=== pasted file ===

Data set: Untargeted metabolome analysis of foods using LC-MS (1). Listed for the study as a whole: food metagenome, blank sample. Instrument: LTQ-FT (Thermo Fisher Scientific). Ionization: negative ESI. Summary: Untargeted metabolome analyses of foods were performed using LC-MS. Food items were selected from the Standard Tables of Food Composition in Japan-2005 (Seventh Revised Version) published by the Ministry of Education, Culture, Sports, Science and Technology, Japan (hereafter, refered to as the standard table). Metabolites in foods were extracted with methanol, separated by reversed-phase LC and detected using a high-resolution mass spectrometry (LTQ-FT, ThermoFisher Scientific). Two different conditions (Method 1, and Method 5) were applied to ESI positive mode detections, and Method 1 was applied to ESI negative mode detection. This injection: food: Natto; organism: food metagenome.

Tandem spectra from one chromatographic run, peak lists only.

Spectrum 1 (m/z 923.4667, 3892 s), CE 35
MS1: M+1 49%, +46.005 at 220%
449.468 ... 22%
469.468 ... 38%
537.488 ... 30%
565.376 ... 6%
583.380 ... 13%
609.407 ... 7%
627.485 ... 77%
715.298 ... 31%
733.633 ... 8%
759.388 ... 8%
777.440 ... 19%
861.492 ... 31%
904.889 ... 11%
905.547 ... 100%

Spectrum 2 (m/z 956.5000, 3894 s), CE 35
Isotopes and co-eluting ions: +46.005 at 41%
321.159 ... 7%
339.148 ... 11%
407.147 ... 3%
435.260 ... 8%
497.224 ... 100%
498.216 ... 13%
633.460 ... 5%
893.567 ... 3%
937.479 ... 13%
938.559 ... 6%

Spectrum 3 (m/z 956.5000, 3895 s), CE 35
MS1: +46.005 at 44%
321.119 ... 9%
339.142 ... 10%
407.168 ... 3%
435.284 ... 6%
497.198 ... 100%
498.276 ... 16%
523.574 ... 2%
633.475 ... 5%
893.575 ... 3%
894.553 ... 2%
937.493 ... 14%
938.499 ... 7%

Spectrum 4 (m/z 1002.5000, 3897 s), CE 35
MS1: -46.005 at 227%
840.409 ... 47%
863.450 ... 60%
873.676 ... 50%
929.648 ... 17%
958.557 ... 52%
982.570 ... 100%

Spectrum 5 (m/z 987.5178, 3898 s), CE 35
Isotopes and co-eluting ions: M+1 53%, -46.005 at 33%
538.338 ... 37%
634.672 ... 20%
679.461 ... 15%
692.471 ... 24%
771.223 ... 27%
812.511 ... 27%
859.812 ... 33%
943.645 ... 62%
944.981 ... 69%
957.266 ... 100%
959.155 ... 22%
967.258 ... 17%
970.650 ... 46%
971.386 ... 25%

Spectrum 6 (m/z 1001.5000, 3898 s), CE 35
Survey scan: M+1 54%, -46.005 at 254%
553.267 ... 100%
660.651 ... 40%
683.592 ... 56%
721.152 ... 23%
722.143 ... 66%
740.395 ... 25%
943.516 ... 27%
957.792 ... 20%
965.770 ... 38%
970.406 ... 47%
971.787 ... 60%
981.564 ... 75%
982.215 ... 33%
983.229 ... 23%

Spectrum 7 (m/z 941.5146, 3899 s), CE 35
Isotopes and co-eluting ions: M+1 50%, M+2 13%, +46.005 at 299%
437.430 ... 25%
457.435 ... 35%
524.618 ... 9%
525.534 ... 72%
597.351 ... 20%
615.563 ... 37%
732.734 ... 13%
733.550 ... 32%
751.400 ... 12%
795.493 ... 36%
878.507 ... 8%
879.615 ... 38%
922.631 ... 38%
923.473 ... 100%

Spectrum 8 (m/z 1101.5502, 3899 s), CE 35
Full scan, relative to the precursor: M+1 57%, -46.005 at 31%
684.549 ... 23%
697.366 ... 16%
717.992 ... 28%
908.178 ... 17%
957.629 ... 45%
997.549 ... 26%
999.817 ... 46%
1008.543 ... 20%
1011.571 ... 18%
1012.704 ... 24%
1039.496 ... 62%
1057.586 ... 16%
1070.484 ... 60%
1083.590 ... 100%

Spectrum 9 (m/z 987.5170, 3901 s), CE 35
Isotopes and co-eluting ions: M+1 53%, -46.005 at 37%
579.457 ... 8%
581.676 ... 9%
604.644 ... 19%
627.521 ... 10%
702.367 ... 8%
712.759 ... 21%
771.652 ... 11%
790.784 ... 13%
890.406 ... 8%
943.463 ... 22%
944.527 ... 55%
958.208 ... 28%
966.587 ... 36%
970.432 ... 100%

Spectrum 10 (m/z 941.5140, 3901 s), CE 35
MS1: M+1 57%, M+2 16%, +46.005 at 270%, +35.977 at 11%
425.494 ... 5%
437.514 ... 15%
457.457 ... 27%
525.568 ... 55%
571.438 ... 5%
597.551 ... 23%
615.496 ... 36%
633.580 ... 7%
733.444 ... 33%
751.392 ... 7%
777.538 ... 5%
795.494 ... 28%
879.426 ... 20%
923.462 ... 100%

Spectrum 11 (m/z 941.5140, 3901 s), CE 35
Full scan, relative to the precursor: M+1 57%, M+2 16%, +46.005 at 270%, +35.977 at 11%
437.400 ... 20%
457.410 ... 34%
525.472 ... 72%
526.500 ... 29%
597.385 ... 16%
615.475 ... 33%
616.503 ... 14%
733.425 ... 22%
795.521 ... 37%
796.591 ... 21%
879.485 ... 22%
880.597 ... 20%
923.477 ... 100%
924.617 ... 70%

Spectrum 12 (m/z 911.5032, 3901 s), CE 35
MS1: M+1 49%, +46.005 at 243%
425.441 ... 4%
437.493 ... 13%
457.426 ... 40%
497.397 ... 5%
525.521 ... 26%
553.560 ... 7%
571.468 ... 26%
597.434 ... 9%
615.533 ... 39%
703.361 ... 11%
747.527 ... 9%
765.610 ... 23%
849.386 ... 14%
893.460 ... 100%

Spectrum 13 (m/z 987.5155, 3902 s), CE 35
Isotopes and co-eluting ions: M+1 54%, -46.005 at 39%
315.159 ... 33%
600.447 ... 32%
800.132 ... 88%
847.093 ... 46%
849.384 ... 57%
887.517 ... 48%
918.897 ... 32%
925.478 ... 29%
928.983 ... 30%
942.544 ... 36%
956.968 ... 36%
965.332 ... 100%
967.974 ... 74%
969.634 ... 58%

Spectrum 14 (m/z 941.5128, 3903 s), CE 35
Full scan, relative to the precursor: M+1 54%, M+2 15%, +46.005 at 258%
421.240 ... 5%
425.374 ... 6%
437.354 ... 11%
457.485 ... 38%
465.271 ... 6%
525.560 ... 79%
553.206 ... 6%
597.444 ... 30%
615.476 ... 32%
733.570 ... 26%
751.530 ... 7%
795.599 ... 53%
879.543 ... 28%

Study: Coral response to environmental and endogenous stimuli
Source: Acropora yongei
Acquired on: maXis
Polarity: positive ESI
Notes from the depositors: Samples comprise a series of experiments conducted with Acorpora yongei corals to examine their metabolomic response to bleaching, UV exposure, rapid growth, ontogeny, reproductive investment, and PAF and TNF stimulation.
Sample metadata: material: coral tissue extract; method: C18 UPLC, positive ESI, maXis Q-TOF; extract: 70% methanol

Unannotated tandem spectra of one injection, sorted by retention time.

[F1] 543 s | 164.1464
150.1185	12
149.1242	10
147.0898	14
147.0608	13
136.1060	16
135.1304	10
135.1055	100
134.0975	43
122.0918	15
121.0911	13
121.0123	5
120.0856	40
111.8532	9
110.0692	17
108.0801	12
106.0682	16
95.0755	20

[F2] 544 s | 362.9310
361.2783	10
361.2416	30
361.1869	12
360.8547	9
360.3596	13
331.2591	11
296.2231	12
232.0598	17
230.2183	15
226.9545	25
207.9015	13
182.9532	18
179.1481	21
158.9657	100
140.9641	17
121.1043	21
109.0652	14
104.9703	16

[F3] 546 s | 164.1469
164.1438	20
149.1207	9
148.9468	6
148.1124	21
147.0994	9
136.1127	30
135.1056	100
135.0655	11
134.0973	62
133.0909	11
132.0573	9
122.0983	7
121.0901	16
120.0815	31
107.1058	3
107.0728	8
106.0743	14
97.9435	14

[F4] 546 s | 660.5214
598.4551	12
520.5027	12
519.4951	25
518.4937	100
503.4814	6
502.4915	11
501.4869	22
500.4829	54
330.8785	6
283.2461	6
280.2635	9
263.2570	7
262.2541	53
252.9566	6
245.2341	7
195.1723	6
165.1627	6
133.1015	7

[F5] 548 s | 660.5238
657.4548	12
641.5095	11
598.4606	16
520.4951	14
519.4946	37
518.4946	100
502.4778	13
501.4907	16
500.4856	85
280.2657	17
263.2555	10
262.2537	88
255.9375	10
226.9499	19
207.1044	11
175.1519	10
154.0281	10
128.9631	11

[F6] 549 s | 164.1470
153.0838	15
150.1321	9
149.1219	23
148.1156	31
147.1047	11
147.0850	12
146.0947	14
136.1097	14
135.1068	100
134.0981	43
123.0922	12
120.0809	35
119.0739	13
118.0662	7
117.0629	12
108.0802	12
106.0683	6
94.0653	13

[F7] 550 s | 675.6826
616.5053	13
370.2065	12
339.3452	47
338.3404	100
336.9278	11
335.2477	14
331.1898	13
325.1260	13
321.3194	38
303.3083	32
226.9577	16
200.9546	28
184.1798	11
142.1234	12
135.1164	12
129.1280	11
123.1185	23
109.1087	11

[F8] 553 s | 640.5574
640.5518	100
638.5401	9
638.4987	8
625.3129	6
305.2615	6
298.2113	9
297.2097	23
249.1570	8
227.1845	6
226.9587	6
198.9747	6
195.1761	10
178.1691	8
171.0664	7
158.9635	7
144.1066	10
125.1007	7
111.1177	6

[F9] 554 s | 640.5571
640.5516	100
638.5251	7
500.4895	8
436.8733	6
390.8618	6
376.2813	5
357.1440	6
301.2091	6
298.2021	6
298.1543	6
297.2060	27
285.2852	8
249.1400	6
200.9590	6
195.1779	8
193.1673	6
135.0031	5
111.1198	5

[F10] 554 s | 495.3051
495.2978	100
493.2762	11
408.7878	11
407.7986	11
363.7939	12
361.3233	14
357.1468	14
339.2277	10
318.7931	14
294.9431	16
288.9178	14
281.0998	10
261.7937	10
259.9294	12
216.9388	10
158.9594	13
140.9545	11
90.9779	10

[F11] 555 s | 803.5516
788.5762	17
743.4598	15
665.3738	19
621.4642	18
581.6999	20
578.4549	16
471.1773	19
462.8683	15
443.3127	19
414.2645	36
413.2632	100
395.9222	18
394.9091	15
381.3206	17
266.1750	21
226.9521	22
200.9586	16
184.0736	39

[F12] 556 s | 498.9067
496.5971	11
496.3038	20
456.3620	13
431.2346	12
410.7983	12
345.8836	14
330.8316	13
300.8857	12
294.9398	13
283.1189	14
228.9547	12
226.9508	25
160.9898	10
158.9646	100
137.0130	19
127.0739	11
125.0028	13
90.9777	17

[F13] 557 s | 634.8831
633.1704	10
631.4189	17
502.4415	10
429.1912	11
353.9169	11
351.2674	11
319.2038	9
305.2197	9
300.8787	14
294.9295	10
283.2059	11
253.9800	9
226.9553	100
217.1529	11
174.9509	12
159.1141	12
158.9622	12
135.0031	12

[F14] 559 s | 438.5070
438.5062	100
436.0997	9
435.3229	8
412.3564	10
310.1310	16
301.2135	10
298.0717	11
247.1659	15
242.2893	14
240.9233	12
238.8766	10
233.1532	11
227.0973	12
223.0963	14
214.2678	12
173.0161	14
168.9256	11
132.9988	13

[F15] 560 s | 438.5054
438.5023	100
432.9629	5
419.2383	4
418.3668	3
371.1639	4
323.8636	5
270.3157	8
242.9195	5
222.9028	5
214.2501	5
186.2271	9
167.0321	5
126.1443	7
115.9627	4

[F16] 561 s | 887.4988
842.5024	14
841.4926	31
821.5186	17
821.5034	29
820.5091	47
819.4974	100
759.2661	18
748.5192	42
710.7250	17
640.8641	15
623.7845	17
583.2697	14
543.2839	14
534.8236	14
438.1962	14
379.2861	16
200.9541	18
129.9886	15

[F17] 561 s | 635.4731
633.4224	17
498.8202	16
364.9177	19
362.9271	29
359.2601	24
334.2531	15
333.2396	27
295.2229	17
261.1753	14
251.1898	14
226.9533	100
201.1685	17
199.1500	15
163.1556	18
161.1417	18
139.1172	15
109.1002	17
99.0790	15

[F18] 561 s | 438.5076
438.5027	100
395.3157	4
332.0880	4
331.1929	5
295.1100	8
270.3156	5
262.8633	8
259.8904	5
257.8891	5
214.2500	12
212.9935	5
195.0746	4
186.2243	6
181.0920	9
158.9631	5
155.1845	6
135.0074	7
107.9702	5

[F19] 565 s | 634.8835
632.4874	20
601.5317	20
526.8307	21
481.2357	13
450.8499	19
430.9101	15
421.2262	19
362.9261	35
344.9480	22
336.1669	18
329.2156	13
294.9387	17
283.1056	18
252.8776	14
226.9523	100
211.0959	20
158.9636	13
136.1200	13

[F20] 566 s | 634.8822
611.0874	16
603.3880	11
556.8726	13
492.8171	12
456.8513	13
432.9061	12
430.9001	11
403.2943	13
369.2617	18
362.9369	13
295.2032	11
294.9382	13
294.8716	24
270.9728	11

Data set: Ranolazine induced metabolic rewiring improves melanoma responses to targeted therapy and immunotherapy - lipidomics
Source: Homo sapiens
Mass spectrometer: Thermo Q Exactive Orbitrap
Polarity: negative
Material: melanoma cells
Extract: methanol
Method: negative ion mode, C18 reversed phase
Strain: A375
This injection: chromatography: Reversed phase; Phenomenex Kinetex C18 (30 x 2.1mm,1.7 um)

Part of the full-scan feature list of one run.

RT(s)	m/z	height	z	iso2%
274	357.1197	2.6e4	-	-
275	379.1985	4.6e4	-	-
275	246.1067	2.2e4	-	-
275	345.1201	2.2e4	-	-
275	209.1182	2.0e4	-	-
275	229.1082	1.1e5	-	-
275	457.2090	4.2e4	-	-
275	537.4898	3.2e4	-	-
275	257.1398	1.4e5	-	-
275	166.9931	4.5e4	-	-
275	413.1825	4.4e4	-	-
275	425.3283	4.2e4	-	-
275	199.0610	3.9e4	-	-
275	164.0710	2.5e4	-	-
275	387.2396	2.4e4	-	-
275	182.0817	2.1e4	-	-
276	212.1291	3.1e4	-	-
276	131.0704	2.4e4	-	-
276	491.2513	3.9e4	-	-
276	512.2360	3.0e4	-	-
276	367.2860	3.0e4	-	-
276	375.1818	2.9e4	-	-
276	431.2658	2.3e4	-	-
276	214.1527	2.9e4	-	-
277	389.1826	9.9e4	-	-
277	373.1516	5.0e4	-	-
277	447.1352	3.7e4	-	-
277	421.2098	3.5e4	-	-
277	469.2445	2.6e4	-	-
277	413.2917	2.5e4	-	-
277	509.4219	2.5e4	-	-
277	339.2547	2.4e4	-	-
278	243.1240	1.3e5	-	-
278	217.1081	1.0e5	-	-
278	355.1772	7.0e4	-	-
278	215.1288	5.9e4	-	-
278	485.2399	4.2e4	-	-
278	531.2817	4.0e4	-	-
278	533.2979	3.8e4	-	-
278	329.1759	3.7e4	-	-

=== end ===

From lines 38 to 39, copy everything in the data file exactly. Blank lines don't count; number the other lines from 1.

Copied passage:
498.276 ... 16%
523.574 ... 2%